# How to determine the Lewis dot structure of O2 How to determine the Lewis dot structure of O2

Oxygen atoms have 6 valence electrons. They need a stable octet but forming one bond wouldn’t help as this would leave them with only seven and one of these would be unpaired.

However, forming a second bond would solve both these problems.

O2 has 6 + 6 = 12 valence electrons so you would think the O2 molecule would have O=O with two non bonded electron pairs on each O atom.

This is called singlet oxygen and does exist but not the normal structure for normal O2.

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The form for normal oxygen is O – O with two non bonded electron pairs on each Oxygen atom and one unpaired electron on each O atom.

This is called triplet oxygen and is responsible for the pale blue color in liquid oxygen and the fact that liquid oxygen is paramagnetic.

#### The easiest way to them is in steps:

• Step 1: Count number of total Valance electrons (12 electrons in this case)
• Step 2: No. of Required electrons (always 8 hence, 16 electrons)
• Step 3: No. of Bonding Electrons (Required electrons – valence electrons: 4 electrons in this case)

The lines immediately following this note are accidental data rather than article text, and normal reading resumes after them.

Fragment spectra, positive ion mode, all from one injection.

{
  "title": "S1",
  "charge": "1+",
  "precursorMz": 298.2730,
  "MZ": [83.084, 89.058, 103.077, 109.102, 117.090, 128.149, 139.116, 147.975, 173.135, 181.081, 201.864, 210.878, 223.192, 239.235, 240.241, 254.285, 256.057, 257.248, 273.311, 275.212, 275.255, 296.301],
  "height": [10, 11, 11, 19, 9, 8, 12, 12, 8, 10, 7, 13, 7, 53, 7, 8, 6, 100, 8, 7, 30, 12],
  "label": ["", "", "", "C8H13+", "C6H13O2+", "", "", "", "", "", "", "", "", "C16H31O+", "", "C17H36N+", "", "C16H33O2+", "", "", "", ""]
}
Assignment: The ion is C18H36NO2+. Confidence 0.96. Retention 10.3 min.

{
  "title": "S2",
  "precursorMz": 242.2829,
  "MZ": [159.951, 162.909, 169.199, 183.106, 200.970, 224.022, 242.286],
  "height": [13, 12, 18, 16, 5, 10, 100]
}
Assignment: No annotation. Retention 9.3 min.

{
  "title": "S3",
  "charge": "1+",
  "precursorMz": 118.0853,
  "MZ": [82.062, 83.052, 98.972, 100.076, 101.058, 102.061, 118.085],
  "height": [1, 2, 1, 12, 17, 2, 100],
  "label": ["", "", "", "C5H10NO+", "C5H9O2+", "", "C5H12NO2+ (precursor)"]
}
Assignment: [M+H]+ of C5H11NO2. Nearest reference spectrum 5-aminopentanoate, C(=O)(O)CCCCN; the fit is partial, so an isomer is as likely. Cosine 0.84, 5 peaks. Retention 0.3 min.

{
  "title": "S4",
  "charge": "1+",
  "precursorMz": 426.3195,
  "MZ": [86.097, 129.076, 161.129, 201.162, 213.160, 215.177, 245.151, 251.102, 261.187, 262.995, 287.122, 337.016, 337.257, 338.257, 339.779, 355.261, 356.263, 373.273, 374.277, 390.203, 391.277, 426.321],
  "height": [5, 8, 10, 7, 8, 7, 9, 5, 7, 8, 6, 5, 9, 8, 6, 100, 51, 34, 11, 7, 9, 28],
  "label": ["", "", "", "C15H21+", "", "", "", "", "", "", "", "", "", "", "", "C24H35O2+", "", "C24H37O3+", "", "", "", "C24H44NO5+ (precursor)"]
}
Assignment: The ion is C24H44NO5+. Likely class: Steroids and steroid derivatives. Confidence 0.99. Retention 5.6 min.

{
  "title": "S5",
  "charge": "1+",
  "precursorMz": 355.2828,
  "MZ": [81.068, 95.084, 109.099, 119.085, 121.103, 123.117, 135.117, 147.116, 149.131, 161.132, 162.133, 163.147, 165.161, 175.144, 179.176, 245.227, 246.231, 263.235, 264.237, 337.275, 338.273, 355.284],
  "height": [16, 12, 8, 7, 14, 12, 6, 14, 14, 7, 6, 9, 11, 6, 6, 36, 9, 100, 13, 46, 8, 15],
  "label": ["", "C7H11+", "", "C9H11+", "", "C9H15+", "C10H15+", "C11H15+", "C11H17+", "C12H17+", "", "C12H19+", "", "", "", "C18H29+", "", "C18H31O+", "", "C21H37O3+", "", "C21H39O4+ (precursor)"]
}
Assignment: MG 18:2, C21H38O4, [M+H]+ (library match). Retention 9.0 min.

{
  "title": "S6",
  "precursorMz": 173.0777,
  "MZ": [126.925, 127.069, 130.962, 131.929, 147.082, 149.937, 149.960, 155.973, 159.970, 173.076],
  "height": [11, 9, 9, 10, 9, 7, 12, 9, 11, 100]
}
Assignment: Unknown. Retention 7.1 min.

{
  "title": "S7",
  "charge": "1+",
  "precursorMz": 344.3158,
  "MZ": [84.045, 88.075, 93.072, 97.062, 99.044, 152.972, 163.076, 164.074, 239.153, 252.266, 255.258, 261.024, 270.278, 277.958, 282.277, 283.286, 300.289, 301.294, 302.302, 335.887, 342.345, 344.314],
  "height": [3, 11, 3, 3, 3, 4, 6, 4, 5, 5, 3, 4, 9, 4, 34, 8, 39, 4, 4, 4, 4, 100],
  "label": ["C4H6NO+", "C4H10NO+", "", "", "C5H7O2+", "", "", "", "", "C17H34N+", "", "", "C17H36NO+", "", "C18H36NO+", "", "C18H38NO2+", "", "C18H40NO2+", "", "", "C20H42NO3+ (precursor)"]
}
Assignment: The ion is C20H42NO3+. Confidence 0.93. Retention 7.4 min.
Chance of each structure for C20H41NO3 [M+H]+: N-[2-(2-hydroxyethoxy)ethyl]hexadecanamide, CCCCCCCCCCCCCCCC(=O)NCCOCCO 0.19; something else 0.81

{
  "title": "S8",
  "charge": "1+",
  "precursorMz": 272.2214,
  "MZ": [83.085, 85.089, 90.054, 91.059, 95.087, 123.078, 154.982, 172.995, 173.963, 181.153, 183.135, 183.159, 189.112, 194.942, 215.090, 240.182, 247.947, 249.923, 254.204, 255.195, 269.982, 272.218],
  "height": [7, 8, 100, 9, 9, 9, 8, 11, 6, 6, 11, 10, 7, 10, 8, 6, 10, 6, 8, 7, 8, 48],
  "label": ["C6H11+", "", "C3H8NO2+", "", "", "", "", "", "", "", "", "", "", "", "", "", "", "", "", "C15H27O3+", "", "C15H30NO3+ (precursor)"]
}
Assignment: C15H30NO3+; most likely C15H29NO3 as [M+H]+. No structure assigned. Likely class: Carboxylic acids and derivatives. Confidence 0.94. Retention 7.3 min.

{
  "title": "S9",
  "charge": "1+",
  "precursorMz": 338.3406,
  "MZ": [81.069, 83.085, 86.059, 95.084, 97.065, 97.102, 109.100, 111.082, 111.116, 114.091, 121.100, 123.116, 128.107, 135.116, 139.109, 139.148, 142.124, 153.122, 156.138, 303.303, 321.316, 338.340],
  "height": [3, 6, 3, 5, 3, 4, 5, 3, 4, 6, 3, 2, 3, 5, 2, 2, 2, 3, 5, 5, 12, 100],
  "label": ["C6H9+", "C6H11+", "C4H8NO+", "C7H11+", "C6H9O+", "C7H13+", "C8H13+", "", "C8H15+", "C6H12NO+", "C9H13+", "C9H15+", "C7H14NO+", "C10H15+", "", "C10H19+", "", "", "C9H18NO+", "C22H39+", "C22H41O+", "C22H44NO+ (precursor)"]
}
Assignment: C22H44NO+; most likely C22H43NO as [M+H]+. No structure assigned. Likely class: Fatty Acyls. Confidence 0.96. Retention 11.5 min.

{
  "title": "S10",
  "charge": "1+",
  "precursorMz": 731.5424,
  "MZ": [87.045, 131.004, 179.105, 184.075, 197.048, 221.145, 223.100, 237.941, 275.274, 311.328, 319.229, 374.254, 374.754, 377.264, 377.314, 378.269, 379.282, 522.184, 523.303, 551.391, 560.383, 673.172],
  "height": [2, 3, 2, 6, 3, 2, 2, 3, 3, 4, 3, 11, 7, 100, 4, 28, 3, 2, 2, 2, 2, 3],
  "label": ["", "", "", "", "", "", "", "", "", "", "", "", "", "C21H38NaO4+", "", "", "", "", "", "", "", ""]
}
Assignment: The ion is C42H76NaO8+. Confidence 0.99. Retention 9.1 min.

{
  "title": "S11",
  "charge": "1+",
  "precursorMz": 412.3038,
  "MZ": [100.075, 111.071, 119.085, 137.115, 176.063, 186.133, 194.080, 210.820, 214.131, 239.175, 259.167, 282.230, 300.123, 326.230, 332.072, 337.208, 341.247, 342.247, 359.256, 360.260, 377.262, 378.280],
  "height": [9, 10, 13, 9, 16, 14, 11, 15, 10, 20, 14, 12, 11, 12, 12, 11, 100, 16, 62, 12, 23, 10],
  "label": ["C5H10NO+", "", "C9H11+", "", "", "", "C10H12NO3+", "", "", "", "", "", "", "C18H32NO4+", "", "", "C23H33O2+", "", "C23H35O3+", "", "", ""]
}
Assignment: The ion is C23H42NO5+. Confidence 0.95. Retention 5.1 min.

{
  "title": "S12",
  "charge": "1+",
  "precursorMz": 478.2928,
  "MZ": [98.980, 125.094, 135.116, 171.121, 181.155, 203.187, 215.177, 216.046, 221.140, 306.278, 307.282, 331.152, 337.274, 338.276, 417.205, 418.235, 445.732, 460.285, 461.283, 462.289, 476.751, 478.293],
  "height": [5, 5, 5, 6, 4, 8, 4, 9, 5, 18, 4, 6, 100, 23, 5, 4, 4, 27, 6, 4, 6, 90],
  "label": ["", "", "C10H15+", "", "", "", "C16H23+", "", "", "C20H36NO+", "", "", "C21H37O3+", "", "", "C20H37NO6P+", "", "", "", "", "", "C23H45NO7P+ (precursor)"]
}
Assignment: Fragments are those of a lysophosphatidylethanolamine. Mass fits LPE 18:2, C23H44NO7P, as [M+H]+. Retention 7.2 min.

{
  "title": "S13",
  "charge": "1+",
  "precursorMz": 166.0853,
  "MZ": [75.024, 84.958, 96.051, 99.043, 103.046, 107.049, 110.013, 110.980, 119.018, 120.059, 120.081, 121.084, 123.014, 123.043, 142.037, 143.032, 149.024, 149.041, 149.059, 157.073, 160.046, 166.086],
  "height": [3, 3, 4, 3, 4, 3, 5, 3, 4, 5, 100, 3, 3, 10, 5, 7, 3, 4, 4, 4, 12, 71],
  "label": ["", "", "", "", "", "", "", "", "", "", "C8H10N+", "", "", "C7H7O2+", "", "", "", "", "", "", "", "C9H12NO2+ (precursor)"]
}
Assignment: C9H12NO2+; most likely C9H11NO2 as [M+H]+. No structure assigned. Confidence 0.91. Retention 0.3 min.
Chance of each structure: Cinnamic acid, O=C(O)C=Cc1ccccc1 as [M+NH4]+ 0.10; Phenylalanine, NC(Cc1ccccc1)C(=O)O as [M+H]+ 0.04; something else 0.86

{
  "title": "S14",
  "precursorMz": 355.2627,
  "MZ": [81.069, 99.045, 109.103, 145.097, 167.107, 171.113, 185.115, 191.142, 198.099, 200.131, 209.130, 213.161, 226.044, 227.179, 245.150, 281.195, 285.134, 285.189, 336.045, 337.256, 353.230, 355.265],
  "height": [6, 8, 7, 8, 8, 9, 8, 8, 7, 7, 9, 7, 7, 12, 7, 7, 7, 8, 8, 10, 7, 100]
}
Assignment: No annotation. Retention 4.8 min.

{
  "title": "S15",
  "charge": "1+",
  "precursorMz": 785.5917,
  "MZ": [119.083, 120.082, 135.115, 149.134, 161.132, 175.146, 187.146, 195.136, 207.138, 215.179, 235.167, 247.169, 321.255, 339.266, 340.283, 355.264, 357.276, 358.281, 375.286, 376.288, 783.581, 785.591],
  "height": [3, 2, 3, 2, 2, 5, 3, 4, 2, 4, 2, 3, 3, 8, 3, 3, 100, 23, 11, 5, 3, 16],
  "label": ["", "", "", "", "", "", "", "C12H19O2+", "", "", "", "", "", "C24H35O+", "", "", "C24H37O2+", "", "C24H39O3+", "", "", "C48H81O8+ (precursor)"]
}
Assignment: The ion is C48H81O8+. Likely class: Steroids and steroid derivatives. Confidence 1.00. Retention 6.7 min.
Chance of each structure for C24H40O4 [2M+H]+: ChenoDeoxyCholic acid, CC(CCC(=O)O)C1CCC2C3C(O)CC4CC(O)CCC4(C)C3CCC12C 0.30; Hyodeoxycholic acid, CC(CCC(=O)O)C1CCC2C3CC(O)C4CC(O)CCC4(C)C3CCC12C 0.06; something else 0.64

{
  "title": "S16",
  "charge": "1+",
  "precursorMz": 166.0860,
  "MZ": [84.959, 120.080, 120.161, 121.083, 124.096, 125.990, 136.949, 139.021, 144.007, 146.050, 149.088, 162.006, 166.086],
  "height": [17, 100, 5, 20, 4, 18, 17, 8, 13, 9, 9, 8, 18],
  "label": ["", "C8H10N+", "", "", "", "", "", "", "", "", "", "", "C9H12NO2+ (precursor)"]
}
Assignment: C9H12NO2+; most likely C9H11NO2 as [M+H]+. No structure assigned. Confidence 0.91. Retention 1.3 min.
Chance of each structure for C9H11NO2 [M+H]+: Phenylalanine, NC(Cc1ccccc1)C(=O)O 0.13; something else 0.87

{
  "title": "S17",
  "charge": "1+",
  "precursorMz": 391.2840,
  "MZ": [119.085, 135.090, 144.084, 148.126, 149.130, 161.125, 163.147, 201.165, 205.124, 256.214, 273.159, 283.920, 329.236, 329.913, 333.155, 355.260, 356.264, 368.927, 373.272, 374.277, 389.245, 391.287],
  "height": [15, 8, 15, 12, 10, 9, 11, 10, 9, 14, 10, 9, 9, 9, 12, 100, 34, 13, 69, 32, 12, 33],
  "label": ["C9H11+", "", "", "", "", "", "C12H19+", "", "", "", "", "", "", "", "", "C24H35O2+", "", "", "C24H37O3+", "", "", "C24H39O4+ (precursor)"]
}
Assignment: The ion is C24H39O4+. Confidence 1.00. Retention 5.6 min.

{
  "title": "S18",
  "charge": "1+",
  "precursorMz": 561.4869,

• Step 4: No. of Non-Bonding Electrons (Valence electrons – Bonding electrons: 8 electrons)

The electrons in step 3 (4) tell you there will be a double bond and step 4 will tell you how many lone pairs of electrons are there (8) divide it by 2 and get the number of electrons per oxygen atom (8/2 = 4) hence 2 LONE pairs of electrons.

This works for any other atom/molecule/compound.

## How to determine the Lewis dot structure of O2

Find the molecular formula. Oxygen gas = O2

Find how many total valence electrons in the substance. The oxygen atom has six, and there are two oxygen atoms, so your total is 12.

Arrange the atoms. In this case it’s easy: draw two Os, next to each other.

Make it a molecule- draw a line between the Os, representing a single bond. This bond contains one pair of shared electrons, leaving 10 more.

“Sprinkle” the rest of the electrons around the outer atoms, evenly in pairs, until you have placed all 10 remaining electrons.

Check the octet rule. Does each atom (besides hydrogen, but we don’t have any of those) have 8 electrons around it?

Remember the shared pair of electrons in the bond counts for both tons. You’ll see one of the oxygen atoms only has six, while the other one has 8.

So, what do you do when there aren’t enough of anything to go around? Share!

Take one pair of electrons from the oxygen atom with eight, and add another bond (shared pair) between the two atoms.

Now, you have a double bond. This allows both atoms to “have” the electrons in the bond, and both oxygen atoms now have 8 total electrons around them: four of their own, and four in the bond.

Done.

How to determine the Lewis dot structure of O2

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